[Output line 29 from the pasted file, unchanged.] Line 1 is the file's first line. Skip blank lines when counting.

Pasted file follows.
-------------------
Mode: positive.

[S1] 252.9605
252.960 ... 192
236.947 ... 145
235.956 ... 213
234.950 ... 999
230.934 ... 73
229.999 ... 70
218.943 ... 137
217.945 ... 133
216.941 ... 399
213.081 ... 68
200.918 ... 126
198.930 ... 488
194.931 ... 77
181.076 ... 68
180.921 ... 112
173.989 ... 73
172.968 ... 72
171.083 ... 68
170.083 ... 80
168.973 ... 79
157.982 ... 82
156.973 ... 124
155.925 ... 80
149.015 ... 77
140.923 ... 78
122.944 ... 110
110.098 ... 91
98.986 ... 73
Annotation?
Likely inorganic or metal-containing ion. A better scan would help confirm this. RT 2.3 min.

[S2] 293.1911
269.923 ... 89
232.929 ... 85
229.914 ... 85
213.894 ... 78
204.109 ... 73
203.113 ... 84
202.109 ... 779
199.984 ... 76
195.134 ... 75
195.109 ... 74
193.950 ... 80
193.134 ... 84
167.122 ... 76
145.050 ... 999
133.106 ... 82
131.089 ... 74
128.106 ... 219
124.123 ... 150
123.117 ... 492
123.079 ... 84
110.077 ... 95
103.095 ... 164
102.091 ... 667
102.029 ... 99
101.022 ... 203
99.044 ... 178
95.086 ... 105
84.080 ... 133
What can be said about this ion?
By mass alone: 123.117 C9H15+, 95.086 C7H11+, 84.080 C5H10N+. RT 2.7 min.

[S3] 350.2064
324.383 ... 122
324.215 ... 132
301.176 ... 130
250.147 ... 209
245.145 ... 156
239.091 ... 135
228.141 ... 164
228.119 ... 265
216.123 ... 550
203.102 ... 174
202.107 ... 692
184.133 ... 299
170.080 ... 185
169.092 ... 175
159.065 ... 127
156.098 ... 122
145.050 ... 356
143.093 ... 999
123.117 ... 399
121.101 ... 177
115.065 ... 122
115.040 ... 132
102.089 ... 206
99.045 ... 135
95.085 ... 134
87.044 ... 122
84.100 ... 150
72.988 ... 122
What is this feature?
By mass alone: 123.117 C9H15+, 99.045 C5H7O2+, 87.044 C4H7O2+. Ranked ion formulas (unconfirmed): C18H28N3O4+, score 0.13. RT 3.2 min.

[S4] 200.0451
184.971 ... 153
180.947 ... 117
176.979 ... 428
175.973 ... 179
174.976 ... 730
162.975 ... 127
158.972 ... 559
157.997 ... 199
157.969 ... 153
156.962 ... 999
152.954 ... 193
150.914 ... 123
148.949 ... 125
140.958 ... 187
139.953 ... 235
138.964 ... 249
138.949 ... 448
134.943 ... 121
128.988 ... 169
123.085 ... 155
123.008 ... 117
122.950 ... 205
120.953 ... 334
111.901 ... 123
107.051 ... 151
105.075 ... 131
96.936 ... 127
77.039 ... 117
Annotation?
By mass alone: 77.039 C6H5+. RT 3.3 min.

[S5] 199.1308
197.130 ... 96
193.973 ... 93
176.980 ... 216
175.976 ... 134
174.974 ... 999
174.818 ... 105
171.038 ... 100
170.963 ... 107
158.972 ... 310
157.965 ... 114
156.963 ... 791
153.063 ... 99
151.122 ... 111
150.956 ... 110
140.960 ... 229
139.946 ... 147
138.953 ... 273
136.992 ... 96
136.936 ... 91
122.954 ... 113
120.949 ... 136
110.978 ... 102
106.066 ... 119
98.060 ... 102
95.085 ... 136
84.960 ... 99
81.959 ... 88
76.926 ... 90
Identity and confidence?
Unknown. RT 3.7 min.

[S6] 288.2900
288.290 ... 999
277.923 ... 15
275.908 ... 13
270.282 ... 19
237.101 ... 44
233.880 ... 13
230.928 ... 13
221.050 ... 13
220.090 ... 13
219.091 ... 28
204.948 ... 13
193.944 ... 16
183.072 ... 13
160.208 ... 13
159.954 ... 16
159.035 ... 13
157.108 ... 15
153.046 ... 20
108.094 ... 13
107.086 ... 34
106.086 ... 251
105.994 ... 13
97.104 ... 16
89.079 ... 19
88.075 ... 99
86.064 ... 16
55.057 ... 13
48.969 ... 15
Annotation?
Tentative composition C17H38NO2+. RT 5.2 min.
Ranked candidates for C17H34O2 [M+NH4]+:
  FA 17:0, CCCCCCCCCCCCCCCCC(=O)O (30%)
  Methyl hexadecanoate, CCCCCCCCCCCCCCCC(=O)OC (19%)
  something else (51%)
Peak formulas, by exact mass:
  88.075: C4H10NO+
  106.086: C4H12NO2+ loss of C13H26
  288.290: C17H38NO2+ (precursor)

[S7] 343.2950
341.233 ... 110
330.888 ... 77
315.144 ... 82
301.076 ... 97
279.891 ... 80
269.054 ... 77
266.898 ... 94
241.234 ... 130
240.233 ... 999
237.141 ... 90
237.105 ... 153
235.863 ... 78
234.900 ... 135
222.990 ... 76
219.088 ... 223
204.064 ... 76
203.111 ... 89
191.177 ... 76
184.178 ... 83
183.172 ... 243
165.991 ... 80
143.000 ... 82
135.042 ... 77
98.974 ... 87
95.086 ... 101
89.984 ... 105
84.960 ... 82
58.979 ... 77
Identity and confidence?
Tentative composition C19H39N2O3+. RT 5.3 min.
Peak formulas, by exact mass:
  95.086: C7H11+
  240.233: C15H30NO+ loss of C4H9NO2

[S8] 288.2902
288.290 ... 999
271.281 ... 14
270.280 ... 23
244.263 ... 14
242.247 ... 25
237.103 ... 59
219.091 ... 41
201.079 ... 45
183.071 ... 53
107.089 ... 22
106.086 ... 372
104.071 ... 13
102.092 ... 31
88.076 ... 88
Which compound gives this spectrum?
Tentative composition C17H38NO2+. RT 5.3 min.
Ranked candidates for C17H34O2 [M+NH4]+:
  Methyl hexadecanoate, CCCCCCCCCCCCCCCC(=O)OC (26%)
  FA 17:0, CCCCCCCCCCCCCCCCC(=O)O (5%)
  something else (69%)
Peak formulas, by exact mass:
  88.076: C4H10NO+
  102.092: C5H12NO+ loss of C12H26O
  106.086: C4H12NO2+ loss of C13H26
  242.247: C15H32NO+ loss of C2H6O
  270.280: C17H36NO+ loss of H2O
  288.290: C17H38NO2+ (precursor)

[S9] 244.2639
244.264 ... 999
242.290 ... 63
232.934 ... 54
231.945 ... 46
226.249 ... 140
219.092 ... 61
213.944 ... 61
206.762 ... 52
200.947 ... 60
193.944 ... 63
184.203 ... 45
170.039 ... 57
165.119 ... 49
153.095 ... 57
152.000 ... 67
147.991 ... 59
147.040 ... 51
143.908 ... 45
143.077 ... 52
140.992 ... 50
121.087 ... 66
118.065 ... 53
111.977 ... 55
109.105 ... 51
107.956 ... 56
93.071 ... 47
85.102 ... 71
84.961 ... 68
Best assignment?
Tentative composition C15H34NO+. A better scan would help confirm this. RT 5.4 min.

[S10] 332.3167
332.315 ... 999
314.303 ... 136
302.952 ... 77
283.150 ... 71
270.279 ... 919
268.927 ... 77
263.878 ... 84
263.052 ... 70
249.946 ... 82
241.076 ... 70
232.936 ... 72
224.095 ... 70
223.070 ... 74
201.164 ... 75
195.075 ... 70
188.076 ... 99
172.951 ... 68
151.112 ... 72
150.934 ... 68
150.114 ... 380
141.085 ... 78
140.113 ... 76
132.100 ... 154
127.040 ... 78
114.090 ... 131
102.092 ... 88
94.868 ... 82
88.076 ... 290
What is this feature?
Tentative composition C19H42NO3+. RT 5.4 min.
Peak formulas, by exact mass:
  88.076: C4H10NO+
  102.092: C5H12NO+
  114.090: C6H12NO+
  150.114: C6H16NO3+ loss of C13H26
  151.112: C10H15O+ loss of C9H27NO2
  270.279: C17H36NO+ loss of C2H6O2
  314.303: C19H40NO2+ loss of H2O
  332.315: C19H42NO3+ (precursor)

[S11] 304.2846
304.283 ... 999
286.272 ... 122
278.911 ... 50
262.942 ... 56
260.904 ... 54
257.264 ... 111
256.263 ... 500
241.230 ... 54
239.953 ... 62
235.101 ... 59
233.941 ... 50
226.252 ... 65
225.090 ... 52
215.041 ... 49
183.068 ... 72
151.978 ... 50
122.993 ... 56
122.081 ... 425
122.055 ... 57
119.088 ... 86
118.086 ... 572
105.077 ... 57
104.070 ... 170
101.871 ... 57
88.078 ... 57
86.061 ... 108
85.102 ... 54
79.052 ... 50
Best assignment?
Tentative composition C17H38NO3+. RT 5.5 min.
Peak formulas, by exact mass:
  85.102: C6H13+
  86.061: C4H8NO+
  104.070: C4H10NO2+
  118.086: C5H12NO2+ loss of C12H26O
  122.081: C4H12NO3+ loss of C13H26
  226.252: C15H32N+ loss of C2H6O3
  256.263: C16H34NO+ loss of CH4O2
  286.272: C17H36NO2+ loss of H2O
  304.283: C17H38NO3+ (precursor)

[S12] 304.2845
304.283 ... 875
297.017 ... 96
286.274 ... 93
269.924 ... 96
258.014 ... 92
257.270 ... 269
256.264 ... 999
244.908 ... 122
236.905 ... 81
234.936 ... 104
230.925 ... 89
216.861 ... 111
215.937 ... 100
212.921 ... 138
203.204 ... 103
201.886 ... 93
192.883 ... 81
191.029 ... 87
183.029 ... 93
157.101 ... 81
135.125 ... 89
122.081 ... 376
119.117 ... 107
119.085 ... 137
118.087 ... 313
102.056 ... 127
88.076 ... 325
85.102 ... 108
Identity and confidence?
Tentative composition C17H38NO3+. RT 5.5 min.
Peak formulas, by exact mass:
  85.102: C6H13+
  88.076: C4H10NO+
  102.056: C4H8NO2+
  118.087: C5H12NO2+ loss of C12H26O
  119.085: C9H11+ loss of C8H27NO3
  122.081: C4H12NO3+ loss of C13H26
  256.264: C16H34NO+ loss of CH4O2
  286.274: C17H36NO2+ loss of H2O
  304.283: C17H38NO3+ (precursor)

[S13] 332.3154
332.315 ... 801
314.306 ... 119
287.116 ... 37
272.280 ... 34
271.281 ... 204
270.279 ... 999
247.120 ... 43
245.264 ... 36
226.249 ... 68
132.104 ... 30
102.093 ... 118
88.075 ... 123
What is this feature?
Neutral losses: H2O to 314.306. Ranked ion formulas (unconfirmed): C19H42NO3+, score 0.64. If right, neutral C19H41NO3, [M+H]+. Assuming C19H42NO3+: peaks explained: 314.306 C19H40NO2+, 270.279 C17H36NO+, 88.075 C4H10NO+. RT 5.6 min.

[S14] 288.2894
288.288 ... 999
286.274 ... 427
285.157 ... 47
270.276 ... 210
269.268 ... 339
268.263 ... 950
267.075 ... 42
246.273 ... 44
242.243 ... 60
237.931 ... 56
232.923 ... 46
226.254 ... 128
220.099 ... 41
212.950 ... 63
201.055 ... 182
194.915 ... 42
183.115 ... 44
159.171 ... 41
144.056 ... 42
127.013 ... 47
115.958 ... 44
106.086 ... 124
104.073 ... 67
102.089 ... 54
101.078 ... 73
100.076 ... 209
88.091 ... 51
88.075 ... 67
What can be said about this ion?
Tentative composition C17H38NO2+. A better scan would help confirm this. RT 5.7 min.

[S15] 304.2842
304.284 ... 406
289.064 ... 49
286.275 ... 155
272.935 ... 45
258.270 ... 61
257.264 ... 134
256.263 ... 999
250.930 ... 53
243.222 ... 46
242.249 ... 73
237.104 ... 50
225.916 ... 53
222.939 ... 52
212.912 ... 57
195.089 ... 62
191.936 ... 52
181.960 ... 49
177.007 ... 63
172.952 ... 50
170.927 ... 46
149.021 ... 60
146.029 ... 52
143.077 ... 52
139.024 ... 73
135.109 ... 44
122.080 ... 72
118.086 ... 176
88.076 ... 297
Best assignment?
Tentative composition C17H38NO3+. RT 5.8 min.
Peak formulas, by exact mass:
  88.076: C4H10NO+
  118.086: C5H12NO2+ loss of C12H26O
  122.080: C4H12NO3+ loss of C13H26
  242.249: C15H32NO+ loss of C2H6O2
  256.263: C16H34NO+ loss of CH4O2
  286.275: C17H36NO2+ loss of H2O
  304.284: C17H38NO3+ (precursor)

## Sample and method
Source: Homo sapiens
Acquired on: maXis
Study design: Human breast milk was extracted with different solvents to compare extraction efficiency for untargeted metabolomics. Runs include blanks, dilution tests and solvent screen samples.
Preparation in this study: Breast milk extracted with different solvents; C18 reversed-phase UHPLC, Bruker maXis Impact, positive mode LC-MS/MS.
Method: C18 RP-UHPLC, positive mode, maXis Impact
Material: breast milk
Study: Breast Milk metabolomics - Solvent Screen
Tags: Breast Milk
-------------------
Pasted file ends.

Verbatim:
110.098 ... 91